Remove the tacks using the puller of your choice, hammering when needed (it was almost always needed here). It seemed to be most effective to go at the tack from underneath the vinyl and hammer in to get a better grasp on it. At some point when I had a strip of the vinyl edge free I realized I could probably just grip it and pull the tacks out. That only worked part of the time.

It was a relief to get all the vinyl up, but ...it looks like the cotton fabric below has its own set of tacks to remove!

Second Layer: Cotton Fabric

Yes, a second layer of tacks, but they look different. Remove those too, attempting to pull the fabric to go faster. This time the tack removal went a little faster, but revealed yet another layer of tacks to remove! This next layer of tacks was what held the springs down and provided a base for the middle cushion layer of...not sure? Appears to be fur of some kind. Might be sheep's wool.

Third Layer: More Cotton Fabric

After removing the cushion layer (which was stained and flat), I removed that final layer of tacks. These were a bit more difficult due to their closeness to the wood.

This last layer is gone and I'm staring at 4 springs tied with twine and (again) tacked to the frame.

Step 2: Strip and Clean

This thing was covered - I mean, COVERED, in varnish etc. Who knows how many layers of it. First and foremost it is very important to get this off.

As I mentioned in the beginning, I took the scenic route through this step, so here I'm only going to go over what should actually be done (learning experience!)

Materials needed:

  • paint & varnish stripper
  • plastic putty knife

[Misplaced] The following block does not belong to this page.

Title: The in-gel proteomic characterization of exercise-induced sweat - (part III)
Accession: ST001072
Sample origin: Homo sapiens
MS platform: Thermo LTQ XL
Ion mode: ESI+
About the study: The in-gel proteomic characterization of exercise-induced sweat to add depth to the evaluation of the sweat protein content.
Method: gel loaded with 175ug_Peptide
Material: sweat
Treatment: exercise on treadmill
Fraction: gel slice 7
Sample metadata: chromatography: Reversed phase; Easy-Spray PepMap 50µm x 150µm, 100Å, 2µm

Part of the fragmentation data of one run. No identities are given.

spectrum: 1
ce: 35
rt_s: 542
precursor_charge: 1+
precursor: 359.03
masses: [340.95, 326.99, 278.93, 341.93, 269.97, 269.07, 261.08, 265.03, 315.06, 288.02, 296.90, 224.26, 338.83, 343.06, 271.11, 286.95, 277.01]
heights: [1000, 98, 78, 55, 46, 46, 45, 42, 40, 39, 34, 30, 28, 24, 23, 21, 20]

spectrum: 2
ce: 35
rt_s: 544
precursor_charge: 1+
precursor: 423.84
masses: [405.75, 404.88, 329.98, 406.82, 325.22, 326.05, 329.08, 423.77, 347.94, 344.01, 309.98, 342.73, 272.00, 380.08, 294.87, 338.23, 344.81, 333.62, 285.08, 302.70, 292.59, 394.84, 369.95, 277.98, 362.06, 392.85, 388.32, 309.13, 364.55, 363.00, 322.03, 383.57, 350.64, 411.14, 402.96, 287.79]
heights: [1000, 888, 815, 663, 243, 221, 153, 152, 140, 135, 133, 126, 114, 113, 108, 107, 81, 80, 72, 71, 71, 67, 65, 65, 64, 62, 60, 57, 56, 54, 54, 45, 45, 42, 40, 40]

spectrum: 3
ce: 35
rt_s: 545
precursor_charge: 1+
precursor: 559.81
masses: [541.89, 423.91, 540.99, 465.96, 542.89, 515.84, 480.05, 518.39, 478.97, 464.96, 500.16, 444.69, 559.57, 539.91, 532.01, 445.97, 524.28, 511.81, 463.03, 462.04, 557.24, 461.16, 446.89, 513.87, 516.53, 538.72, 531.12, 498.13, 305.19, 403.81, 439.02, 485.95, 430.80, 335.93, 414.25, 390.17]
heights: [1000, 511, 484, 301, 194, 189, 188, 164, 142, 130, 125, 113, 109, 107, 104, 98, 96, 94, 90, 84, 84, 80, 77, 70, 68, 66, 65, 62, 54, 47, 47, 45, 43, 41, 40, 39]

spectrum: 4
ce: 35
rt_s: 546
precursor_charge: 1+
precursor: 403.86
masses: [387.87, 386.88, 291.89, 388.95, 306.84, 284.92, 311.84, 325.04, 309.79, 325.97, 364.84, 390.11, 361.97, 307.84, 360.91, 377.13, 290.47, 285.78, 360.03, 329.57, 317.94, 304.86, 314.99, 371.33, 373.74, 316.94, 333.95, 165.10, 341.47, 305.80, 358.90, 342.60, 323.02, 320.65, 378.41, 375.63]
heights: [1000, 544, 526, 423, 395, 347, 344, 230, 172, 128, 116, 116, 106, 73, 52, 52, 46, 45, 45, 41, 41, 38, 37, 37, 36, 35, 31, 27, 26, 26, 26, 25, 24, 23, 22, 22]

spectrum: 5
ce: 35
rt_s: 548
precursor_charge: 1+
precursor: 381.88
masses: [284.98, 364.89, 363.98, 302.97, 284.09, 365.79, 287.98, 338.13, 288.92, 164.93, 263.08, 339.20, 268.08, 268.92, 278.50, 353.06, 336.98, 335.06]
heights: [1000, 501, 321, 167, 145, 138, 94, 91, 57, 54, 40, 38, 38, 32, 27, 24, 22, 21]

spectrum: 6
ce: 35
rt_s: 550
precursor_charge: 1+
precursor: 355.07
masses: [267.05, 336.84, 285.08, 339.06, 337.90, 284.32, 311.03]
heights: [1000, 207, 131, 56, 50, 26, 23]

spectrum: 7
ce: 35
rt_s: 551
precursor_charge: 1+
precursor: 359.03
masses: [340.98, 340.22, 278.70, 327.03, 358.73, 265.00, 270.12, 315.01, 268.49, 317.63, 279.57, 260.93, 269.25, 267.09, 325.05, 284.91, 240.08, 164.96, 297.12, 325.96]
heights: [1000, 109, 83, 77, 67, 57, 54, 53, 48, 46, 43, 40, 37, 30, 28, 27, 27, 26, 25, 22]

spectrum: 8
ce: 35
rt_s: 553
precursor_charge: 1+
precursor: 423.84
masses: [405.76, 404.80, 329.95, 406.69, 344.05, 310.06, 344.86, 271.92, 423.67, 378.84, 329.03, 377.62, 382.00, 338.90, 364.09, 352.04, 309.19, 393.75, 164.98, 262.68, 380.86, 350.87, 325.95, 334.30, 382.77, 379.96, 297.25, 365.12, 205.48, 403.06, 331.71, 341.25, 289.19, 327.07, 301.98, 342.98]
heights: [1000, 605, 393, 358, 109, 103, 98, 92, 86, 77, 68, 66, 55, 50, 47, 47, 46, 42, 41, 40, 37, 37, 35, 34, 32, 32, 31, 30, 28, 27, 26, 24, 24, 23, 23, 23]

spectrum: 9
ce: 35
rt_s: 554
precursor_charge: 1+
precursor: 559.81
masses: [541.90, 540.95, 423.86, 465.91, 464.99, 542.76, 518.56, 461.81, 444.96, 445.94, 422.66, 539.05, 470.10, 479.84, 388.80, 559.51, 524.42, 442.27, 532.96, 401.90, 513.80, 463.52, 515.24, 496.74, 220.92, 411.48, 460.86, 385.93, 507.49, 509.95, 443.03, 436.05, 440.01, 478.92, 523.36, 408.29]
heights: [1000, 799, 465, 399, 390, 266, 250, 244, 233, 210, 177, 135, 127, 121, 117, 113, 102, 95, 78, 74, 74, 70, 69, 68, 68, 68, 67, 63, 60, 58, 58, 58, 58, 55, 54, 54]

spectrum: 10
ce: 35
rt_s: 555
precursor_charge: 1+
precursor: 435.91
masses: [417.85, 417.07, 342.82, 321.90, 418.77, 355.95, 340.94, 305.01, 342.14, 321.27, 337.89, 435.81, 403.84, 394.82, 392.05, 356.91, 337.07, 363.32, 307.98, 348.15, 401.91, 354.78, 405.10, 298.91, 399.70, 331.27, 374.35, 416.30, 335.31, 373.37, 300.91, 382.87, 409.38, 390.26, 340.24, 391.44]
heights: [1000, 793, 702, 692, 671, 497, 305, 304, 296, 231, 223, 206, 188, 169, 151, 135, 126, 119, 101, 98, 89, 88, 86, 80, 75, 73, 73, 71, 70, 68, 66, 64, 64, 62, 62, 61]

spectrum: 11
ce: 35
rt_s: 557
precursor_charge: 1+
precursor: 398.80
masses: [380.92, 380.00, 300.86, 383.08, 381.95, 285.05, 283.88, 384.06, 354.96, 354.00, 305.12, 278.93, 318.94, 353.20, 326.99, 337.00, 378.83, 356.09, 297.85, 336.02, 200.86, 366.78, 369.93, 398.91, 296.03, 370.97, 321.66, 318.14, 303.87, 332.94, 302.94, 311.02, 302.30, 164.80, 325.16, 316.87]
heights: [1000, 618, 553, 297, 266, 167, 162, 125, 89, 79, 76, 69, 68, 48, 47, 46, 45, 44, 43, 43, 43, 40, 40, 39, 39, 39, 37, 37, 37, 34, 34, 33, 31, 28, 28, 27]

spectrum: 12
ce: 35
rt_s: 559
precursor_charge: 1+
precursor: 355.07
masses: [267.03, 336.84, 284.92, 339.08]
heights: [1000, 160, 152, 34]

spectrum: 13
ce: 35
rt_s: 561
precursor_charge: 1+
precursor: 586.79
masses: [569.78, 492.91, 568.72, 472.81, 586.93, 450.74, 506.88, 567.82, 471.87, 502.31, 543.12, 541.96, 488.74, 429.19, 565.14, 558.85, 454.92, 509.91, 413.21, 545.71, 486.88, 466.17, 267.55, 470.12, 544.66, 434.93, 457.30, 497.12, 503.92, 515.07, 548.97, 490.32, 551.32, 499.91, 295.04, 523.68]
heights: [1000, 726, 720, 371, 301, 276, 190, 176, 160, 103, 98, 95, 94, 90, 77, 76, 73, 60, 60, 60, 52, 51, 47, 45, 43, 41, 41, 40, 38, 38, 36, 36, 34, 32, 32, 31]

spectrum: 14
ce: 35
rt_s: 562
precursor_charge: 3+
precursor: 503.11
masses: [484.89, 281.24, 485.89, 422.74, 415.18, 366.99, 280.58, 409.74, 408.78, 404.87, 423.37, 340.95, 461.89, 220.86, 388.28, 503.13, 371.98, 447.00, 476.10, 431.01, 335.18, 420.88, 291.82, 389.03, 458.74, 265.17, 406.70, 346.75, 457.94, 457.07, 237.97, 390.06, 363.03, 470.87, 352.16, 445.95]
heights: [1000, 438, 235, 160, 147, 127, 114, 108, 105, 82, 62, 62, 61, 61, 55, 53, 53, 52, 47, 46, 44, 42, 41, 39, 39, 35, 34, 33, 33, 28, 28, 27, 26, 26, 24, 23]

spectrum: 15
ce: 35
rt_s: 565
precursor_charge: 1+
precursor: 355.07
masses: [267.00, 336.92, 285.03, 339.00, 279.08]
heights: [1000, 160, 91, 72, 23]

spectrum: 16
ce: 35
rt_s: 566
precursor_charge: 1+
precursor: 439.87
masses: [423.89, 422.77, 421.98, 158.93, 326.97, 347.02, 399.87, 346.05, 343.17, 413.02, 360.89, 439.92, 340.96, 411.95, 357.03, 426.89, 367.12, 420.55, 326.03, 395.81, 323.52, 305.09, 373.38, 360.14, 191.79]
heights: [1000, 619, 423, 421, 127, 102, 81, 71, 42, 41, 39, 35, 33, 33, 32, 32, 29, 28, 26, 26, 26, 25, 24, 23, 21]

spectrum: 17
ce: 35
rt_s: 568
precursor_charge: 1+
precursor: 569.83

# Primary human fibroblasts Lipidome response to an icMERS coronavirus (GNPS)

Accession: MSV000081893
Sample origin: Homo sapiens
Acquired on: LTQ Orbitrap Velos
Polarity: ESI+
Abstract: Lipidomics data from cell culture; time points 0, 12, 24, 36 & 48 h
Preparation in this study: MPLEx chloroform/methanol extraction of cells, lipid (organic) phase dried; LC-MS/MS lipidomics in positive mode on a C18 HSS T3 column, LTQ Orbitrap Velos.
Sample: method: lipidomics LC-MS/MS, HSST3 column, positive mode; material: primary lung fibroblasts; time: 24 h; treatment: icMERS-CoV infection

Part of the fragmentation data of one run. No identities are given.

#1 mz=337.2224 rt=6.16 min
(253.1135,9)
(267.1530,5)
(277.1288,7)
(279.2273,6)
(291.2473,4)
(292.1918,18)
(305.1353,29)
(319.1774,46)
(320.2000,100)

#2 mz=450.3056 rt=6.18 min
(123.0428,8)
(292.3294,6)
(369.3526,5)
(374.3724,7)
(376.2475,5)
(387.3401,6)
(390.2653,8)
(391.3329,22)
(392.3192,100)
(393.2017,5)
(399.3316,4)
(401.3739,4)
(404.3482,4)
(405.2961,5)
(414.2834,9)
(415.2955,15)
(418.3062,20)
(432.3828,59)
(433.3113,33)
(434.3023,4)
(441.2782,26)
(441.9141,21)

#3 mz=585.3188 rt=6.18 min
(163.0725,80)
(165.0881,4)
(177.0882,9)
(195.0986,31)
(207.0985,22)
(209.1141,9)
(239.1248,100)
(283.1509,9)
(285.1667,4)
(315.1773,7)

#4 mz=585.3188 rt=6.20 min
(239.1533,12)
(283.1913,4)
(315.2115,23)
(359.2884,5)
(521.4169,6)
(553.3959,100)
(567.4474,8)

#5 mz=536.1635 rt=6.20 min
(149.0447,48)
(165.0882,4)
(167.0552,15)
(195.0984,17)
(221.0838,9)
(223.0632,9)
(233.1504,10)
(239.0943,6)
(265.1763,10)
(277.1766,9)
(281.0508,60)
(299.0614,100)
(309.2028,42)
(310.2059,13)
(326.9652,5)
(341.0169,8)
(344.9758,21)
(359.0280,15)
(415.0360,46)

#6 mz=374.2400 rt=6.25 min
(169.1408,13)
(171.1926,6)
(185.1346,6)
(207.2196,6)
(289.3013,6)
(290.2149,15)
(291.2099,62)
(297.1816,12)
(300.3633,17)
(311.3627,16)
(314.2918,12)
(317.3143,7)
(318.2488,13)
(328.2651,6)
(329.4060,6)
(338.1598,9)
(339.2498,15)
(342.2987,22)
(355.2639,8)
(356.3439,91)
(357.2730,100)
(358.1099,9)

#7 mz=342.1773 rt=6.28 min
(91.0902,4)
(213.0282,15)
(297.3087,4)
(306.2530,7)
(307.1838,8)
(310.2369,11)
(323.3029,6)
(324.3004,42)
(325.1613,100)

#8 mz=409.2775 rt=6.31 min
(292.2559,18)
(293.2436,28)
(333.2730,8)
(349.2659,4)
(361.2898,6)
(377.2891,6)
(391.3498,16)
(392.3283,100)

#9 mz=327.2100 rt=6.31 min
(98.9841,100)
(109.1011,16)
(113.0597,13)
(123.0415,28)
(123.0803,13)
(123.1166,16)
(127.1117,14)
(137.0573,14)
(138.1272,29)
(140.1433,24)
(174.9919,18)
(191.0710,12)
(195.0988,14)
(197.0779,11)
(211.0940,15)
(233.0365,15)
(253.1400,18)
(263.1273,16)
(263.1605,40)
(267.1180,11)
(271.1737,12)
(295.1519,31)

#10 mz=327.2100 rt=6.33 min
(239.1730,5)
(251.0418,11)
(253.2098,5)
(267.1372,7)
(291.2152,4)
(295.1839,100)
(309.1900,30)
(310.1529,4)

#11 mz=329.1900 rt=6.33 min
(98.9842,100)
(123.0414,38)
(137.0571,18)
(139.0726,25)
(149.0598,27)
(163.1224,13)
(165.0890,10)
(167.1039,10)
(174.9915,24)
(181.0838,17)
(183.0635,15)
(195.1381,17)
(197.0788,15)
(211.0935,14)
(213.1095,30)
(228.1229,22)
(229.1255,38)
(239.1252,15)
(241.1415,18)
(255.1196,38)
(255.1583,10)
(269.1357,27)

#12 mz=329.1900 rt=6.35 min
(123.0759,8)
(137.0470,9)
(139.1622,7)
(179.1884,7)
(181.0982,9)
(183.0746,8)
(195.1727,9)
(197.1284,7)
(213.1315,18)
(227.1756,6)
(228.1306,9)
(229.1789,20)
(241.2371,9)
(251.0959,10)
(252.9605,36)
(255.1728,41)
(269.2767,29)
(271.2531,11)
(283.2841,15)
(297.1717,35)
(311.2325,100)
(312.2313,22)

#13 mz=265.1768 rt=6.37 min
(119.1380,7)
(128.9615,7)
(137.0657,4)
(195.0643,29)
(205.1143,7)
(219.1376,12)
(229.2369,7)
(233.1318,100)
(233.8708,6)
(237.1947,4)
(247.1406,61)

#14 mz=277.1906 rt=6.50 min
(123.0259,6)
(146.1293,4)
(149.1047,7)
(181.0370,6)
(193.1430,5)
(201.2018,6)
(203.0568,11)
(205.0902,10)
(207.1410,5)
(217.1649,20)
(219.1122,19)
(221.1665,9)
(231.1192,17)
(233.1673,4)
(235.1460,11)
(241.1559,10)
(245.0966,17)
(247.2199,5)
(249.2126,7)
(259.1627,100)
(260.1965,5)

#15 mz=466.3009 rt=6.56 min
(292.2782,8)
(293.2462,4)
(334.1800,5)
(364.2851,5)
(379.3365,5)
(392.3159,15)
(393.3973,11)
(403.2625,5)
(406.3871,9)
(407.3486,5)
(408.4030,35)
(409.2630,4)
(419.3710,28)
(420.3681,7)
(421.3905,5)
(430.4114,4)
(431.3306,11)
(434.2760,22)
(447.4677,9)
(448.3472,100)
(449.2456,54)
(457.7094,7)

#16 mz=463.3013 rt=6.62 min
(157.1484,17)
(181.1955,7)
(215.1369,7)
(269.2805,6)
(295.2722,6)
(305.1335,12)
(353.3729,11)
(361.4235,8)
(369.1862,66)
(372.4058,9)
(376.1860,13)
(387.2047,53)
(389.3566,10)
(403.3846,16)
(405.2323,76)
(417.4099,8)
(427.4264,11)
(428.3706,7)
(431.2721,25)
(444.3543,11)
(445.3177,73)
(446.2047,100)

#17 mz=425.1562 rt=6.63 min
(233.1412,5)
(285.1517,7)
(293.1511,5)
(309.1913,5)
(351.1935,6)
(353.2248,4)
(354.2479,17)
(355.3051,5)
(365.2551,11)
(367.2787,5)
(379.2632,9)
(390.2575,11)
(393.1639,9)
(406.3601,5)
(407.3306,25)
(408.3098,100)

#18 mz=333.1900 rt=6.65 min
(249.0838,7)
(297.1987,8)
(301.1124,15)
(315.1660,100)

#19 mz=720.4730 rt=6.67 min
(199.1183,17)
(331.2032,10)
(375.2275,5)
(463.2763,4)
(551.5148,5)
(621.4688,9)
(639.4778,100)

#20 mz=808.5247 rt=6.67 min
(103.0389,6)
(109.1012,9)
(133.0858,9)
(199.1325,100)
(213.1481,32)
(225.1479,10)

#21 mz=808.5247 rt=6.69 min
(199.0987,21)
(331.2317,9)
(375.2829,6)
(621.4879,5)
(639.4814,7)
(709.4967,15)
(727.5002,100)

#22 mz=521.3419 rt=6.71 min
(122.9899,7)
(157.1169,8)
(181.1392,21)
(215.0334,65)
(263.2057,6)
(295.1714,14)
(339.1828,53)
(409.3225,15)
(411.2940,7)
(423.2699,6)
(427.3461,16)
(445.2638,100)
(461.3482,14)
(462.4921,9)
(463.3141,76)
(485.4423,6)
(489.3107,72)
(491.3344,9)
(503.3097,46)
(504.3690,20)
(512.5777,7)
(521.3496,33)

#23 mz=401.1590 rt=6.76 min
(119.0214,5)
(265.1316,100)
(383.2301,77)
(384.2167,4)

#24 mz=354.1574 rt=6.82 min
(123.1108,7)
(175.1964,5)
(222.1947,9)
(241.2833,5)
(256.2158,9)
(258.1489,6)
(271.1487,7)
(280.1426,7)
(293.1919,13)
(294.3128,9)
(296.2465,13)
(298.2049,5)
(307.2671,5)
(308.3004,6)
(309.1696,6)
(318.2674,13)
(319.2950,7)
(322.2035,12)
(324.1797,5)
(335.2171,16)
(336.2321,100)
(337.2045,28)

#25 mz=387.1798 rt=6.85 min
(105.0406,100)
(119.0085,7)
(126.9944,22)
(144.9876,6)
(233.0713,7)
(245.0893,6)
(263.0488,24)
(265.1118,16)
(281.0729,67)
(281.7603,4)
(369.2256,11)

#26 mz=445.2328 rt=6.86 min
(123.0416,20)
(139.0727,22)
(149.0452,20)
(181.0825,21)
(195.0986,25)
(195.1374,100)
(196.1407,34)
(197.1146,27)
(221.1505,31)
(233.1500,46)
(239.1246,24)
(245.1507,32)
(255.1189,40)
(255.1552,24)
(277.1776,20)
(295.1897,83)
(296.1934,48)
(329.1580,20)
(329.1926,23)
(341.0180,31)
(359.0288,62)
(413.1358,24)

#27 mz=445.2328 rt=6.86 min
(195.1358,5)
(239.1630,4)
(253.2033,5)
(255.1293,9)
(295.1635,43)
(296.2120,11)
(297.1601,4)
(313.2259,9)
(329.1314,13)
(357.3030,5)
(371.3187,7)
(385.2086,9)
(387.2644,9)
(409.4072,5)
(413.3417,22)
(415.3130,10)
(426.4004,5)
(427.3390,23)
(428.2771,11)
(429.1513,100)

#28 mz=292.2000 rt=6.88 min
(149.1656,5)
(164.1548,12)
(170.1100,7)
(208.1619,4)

• abrasive pad(s)
  • paint brush or foam brush
  • odorless mineral spirits (if needed)
  • tarp or plastic sheets to protect floor
  • appropriate safety equipment (respirator, gloves, and eye protection)
  • adequate ventilation

Apply Stripper

I used two kinds of stripper a few days apart. First was spray-on Citristrip Safer Paint and Varnish Remover. The second was 3M Safest Stripper Paint & Varnish Remover (Semi-Paste). Both worked well, but my recommendation is to use a semi-paste option like the 3M above. While it may be more time consuming to apply, it is much less messy than the aerosol kind and has little to no odor. It is also water-based and much safer to use indoors.

Apply the stripper as per manufacturer's directions and follow directions for how long to let it sit. One reason I didn't let mine sit long enough is because I had to use the spray-on kind outside and it was supposed to rain the next day. For the semi-paste kind, it was really dry in my apartment and the paste was drying faster than expected. You really have to goop it on there!